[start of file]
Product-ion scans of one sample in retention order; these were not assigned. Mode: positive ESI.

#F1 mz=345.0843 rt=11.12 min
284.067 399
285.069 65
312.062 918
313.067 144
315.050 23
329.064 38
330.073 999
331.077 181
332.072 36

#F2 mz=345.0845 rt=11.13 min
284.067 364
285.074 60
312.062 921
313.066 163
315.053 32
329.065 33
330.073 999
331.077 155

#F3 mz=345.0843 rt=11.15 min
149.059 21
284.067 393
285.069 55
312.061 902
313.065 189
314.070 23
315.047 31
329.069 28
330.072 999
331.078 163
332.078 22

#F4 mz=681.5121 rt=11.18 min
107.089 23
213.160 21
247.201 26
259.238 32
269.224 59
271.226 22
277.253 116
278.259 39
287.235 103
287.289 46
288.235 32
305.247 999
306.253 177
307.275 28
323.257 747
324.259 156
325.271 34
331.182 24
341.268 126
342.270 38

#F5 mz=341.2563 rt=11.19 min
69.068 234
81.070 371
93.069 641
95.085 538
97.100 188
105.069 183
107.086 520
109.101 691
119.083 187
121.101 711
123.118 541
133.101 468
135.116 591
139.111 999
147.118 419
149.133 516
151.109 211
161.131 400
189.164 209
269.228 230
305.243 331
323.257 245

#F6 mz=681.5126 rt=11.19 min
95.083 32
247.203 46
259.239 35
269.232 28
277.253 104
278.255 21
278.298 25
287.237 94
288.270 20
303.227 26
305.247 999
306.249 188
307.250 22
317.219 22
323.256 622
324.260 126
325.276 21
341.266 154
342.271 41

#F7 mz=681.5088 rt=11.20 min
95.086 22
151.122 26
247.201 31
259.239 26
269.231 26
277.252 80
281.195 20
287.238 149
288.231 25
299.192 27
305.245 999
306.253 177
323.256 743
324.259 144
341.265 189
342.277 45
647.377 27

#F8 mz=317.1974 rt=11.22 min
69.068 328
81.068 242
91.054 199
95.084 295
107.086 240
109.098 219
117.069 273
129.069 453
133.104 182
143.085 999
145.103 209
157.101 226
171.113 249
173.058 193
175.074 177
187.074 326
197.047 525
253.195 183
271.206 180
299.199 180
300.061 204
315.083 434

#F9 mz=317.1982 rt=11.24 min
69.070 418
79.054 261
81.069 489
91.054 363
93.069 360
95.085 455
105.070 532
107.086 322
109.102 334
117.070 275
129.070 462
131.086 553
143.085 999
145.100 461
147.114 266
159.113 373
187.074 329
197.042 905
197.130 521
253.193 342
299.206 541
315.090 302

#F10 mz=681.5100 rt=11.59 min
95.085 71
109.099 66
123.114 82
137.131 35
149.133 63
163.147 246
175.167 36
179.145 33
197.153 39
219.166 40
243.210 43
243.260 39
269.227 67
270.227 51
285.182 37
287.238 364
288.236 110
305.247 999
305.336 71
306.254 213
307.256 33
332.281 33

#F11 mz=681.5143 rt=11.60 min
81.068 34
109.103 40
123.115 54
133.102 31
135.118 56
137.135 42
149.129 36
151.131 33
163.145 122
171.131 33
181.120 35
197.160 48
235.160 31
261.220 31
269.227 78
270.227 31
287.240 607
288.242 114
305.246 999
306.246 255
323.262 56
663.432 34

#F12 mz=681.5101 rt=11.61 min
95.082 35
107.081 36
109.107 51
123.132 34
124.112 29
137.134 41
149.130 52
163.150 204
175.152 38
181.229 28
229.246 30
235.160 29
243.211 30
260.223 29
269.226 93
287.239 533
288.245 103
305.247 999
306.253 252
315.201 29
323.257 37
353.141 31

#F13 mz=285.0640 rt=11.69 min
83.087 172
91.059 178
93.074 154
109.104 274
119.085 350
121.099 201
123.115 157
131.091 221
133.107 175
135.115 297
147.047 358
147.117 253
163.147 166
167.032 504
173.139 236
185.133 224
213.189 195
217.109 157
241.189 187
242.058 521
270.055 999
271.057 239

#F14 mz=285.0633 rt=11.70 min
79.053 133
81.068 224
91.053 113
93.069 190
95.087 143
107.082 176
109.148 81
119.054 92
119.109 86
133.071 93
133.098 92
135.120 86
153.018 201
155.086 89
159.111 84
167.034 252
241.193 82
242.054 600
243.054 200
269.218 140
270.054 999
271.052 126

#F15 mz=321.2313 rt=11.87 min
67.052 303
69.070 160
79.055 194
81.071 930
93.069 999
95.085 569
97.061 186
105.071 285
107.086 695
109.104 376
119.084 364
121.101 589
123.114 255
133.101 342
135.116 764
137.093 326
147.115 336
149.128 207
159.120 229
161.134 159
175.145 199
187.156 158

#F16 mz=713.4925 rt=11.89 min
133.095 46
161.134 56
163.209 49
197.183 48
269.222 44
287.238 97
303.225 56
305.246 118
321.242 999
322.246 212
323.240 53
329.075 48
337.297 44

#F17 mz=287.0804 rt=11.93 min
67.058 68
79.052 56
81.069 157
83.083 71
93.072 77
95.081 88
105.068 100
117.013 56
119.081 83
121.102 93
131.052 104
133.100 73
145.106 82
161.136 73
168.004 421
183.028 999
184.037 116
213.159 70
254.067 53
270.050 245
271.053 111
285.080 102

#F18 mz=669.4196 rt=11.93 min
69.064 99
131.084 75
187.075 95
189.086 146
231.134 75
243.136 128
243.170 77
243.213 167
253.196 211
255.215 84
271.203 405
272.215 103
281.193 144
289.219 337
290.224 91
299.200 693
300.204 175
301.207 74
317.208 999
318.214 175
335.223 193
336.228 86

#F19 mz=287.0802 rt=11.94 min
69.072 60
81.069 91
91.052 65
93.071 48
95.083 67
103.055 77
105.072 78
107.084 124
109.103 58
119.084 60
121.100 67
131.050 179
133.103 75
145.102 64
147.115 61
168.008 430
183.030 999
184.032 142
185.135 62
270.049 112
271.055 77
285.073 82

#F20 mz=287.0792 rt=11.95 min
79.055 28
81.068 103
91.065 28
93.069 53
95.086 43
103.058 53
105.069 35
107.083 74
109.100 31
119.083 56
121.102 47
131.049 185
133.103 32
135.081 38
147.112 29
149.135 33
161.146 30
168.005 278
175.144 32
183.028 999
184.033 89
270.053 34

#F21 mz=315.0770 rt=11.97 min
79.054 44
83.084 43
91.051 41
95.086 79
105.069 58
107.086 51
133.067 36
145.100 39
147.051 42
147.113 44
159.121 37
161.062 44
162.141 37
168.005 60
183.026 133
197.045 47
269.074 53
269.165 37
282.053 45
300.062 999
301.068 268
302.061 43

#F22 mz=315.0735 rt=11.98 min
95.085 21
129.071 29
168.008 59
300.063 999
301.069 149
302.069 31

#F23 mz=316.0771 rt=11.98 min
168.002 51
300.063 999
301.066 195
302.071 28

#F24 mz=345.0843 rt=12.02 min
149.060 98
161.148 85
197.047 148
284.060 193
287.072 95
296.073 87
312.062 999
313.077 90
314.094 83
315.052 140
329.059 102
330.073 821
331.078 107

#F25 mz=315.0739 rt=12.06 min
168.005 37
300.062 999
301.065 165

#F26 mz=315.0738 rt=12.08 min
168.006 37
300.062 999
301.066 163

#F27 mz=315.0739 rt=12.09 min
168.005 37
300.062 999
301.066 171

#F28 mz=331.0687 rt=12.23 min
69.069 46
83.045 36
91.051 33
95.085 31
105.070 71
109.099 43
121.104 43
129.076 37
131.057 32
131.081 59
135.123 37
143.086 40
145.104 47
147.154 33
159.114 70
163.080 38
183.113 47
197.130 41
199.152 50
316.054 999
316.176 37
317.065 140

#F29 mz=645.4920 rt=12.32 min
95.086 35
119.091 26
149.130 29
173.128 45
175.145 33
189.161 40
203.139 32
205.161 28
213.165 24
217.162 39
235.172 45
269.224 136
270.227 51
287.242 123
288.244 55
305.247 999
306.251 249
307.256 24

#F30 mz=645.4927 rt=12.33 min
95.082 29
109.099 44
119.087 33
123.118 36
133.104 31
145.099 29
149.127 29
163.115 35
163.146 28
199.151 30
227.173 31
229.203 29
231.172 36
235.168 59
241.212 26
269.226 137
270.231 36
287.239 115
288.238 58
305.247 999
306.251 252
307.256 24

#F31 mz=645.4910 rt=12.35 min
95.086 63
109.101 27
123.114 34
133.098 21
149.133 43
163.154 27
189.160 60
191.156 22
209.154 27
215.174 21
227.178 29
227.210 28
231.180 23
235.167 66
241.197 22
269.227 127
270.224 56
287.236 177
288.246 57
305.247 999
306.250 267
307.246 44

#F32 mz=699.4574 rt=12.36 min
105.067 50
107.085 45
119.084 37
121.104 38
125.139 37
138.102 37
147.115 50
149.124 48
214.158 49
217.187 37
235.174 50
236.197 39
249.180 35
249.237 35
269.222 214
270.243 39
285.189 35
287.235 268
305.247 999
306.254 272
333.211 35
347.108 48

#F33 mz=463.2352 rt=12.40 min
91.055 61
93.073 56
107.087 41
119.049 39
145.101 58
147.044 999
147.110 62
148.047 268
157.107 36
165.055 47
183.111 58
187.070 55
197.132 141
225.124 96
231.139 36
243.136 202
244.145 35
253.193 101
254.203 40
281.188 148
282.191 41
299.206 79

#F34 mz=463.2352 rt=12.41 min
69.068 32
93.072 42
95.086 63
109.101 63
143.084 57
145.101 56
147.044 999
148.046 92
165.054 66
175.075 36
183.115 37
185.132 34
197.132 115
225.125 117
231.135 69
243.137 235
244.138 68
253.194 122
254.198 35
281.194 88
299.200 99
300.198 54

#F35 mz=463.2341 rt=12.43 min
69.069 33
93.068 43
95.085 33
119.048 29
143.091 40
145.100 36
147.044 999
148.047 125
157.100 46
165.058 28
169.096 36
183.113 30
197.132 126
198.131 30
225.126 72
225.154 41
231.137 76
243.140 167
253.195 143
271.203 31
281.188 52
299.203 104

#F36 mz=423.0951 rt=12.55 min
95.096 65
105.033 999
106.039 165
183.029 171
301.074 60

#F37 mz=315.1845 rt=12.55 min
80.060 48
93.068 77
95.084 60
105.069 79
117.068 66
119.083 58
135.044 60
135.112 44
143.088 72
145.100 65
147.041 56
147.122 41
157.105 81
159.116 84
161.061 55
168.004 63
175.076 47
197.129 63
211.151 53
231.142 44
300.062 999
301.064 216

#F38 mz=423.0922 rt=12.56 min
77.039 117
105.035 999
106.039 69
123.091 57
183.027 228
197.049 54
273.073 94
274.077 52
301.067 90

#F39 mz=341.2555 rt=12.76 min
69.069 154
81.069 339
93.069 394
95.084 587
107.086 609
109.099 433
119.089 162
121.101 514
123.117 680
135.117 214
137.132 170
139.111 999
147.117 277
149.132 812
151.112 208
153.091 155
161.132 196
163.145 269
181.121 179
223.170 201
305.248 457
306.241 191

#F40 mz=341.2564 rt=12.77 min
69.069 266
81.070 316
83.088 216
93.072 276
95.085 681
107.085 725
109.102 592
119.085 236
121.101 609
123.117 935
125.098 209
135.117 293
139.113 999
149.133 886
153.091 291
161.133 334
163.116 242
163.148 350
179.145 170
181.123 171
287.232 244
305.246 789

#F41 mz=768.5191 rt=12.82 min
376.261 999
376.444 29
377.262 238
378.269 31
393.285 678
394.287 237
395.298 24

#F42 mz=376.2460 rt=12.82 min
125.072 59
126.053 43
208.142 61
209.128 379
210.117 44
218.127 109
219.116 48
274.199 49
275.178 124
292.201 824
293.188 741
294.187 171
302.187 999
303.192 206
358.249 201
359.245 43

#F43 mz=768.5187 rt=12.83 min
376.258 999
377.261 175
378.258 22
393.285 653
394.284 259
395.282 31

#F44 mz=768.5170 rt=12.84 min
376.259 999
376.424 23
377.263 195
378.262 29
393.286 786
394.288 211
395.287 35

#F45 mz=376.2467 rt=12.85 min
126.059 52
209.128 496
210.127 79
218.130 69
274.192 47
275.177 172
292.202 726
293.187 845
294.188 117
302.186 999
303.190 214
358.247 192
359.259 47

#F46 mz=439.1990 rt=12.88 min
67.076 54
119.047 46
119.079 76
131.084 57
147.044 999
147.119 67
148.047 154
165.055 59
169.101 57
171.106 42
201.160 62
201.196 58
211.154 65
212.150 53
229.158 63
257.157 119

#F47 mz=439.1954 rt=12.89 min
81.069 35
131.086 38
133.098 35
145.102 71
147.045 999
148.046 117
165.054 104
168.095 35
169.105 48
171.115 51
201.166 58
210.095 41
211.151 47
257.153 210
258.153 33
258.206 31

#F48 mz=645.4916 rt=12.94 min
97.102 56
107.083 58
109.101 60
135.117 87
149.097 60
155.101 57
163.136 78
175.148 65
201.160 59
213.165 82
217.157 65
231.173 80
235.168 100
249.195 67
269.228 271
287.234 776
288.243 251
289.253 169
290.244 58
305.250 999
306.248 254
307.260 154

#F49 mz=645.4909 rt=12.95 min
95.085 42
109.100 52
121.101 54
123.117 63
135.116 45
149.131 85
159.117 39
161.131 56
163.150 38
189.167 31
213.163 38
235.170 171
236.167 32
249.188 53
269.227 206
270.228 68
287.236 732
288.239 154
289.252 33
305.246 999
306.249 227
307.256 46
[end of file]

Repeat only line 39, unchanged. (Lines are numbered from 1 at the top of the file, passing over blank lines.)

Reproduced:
271.226 22